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U.S. establishment continues praise of tyrannical dictator

Pentagon officials announced the creation of an essay competition Monday to honor recently deceased Saudi King Abdullah bin Abdulaziz.

According to a press release from the U.S. Department of Defense, attendees of the National Defense University have been tasked with formulating a written tribute to the “life and leadership” of the “Saudi Arabian monarch.”

“The king, who died Jan. 23 at age 90, oversaw the modernization of his country’s military during the time he spent as commander of the Saudi Arabian National Guard, a position he held from 1963 until he became king in 2005,” the press release states.

Headed up by Joint Chiefs of Staff Chairman Gen. Martin Dempsey, the essay contest will focus on both Abdullah and the region as a whole.

“This is an important opportunity to honor the memory of the king, while also fostering scholarly research on the Arab-Muslim world, and I can think of no better home for such an initiative than NDU,” Dempsey said.

Marine Corps Major General and National Defense University President Frederick M. Padilla had no issue with praising the late King, calling the competition a unique research opportunity.

“This scholarly research competition presents NDU students with a unique opportunity to focus their research and writing efforts on relevant issues at the intersection of U.S. security interests and the Arab-Muslim world,” Padilla said.

Dempsey went one step further in his idolization of the ex-ruler by calling him a man of “remarkable character and courage.”

“In my job to train and advise his military forces, and in our relationship since, I found the king to be a man of remarkable character and courage,” Dempsey said.

Since Abdullah’s passing, members of the U.S. establishment have given endless praise to the former dictator, seemingly ignoring his barbaric rule and world-renowned brutality.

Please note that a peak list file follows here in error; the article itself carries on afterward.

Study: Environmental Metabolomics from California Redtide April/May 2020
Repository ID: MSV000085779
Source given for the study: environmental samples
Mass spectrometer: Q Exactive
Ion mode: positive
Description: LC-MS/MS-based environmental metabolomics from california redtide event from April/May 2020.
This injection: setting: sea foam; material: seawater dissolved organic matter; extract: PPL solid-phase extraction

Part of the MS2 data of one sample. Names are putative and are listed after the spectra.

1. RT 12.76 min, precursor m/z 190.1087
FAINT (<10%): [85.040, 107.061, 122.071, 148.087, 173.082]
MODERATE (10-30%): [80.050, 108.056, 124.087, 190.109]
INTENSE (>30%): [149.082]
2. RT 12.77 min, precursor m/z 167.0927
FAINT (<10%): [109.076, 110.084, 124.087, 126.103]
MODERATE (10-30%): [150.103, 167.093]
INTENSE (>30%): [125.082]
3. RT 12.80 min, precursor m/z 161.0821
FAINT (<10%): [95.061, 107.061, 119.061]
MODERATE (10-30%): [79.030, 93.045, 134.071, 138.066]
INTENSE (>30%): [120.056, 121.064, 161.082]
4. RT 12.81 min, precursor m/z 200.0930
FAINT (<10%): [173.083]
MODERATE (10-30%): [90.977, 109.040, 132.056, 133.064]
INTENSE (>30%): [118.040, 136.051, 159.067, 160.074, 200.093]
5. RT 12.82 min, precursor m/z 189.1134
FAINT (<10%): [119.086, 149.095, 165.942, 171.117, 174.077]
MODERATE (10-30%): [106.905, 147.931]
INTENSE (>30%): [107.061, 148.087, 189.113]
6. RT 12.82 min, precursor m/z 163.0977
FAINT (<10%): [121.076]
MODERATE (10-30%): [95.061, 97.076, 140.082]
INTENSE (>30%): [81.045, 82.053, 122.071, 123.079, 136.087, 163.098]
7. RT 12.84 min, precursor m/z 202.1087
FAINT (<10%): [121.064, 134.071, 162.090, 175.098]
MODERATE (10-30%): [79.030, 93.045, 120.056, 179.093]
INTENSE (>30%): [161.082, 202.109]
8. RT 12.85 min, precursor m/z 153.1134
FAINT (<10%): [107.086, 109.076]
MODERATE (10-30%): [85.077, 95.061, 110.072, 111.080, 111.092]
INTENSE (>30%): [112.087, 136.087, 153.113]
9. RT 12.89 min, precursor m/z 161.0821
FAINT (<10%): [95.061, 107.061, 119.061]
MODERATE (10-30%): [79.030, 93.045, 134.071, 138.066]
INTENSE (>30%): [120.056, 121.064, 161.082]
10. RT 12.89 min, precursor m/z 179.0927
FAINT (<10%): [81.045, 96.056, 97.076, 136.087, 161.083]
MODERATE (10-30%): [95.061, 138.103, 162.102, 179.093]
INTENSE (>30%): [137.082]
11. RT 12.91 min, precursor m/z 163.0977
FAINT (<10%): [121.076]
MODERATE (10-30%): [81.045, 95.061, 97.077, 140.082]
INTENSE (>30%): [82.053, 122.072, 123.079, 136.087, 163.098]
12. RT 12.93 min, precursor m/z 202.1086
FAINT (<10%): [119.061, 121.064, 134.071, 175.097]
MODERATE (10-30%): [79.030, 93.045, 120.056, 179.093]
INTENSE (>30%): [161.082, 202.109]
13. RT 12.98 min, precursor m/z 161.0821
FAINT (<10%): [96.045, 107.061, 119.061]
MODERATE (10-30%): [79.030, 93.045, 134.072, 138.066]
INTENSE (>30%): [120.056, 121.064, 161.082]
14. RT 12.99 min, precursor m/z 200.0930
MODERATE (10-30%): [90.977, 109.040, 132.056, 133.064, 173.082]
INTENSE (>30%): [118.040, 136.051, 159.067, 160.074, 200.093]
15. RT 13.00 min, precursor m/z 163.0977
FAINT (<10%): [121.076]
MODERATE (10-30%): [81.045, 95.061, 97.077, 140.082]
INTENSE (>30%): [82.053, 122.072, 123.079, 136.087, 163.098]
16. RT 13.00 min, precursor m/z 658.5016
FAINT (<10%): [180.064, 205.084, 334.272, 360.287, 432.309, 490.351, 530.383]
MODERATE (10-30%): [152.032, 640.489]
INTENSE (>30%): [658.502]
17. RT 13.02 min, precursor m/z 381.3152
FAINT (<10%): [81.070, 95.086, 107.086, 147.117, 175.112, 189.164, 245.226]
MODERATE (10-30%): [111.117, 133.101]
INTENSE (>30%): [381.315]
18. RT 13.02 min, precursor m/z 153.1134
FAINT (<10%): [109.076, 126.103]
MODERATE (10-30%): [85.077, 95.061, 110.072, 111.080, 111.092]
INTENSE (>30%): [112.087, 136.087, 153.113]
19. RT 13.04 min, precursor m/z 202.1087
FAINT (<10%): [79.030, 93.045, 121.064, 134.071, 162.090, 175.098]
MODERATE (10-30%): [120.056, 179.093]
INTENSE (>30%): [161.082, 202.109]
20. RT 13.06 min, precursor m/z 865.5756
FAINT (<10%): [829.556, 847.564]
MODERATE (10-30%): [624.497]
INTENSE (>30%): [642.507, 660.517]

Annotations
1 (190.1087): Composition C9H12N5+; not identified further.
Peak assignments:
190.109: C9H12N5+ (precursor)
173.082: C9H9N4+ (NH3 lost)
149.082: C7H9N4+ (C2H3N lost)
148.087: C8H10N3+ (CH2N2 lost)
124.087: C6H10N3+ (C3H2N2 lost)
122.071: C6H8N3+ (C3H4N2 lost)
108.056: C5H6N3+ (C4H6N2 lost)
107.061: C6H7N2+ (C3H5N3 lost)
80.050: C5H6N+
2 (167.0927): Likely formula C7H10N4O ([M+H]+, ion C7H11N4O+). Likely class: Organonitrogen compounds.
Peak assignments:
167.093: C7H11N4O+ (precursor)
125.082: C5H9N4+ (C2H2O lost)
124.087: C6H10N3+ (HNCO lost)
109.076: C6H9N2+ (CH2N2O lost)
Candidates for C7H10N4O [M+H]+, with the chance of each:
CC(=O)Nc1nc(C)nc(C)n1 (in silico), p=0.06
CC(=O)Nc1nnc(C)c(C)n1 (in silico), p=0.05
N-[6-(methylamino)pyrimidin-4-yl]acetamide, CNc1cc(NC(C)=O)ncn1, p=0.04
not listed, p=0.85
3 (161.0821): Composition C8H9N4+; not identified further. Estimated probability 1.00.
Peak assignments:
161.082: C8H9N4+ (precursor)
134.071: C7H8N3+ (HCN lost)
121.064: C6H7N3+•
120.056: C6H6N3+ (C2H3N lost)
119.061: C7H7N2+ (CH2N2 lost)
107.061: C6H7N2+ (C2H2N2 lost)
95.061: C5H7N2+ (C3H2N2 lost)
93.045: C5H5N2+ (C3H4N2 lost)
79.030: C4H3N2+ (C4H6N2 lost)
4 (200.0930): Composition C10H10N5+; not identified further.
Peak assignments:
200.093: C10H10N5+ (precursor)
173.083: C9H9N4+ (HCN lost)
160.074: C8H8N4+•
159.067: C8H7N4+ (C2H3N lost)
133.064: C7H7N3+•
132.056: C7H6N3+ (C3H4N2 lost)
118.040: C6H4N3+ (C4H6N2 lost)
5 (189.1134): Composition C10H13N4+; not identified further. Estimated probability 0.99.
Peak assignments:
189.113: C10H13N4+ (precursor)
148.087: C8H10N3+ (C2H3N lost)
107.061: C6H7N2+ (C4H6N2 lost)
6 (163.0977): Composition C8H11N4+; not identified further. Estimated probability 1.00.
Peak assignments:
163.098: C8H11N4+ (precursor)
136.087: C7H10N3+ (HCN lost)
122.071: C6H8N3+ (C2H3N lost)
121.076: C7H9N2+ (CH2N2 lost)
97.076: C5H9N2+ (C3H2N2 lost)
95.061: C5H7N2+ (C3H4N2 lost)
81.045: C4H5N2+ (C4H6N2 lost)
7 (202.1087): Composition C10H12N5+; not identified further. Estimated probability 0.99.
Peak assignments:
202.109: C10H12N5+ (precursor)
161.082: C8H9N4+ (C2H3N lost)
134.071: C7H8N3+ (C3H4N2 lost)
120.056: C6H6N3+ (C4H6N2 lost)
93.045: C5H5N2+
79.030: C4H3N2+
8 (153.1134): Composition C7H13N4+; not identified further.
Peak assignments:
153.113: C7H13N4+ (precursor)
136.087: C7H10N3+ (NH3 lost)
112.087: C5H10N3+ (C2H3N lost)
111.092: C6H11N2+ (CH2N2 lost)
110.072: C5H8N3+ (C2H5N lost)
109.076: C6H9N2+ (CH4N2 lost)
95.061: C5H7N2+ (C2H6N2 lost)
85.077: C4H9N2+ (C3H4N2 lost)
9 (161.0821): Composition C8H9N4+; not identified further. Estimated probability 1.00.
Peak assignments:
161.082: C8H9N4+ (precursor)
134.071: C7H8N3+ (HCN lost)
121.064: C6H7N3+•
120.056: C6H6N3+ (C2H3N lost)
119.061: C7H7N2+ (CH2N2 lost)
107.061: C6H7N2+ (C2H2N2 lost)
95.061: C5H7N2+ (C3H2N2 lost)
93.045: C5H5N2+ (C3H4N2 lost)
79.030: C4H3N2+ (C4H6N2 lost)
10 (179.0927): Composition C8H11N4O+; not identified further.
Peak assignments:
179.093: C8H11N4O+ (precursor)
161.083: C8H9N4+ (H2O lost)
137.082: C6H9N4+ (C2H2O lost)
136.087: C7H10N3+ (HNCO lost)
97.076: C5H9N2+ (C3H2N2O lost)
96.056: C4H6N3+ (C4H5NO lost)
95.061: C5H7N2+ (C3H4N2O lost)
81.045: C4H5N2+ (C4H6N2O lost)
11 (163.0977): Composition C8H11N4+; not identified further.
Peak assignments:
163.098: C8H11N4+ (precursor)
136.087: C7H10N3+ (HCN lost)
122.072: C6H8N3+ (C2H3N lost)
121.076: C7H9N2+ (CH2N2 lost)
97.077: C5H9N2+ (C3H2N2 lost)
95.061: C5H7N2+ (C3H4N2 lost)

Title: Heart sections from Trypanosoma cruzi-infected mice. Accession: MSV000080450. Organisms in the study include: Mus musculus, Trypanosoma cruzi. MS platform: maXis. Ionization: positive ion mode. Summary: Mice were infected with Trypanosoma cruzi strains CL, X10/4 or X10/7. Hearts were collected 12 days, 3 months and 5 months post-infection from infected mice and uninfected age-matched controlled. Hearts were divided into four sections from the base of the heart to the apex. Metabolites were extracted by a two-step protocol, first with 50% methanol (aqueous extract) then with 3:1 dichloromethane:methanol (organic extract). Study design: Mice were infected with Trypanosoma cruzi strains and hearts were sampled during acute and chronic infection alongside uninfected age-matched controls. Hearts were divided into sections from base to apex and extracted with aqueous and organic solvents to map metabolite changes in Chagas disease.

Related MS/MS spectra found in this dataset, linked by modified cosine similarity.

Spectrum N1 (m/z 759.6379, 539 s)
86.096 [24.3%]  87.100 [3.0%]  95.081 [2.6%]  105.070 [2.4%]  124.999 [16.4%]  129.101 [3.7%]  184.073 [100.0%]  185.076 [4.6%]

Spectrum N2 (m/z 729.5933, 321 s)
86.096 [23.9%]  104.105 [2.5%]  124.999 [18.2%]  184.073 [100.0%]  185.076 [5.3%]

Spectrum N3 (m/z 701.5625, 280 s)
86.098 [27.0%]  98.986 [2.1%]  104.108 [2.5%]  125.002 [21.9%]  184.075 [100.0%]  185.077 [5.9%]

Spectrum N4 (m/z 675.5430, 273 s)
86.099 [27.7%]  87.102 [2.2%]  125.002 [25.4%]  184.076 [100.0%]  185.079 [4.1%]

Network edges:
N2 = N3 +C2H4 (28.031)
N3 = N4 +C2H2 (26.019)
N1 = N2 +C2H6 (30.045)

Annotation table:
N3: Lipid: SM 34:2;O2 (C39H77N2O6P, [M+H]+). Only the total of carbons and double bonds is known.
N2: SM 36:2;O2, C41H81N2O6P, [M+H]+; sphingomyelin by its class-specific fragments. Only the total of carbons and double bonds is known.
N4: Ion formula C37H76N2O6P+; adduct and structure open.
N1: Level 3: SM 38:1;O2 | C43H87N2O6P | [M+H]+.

As noted by the Intercept’s Murtaza Hussain, prominent U.S. leaders such as John McCain, Joe Biden and John Kerry wasted no time in highlighting Abdullah’s alleged accomplishments following his death.

In a statement last night Senator John McCain eulogized Abdullah as ‘a vocal advocate for peace, speaking out against violence in the Middle East.’ John Kerry described the late monarch as ‘a brave partner in fighting violent extremism’ and ‘a proponent of peace.’ Not to be outdone, Vice President Joe Biden released a statement mourning Abdullah and announced that he would be personally leading a presidential delegation to offer condolences on his passing.
Similarly, President Obama expressed his grief over the loss of Abdullah as well, ridiculously pointing to his so-called “search for peace.”

“He took bold steps in advancing the Arab Peace Initiative, an endeavor that will outlive him as an enduring contribution to the search for peace in the region,” the President said. “At home, King Abdullah’s vision was dedicated to the education of his people and to greater engagement with the world.”

The British government and the Royal Family paid their respects to the dictator by ordering all flags over state buildings and palaces to be flown at half mast, a move which produced an almost immediate backlash.

In reality, King Abdullah’s leadership produced atrocities nearly identical to that of alleged U.S.-enemies in the Islamic State.

Western leaders made no mention of the country’s “record level” beheadings in 2014 for crimes such as adultery, apostasy and “sorcery.”

Self proclaimed women’s rights supporter Hillary Clinton, who publicly praised the Saudi king last week, had no issue with two females being taken to terrorism court last month over the offense of driving a vehicle.

Many politicians who claim to support free speech were silent as a Saudi court sentenced a human rights lawyer to 15 years in prison for “inciting public opinion” last July.

Dem. Rep. Barbara Lee: Calling terrorists ‘Islamic extremists’ would anger them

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    Rep. Barbara Lee, D-Calif., says Obama administration correct not to call terrorism Islamic extremism.

While appearing on MSNBC’s “All In with Chris Hayes,” Rep. Barbara Lee, D-Calif., said the Obama administration was correct in refusing to refer to Islamic terrorists as “Islamic extremists,” the Washington Free Beacon reported Thursday. The reason, she explained, is that doing so would anger them and possibly cause them to engage in even more terrorism.

“They’re responsible for ensuring our national security. We have to be careful in our language and how we — I don’t want to see any more anger and hostility or violence in the world,” she said. “Our response to terrorism is a response that makes us safer that begins to dismantle and degrade terrorist organizations, not create more havoc, anger, and hostility in the world.”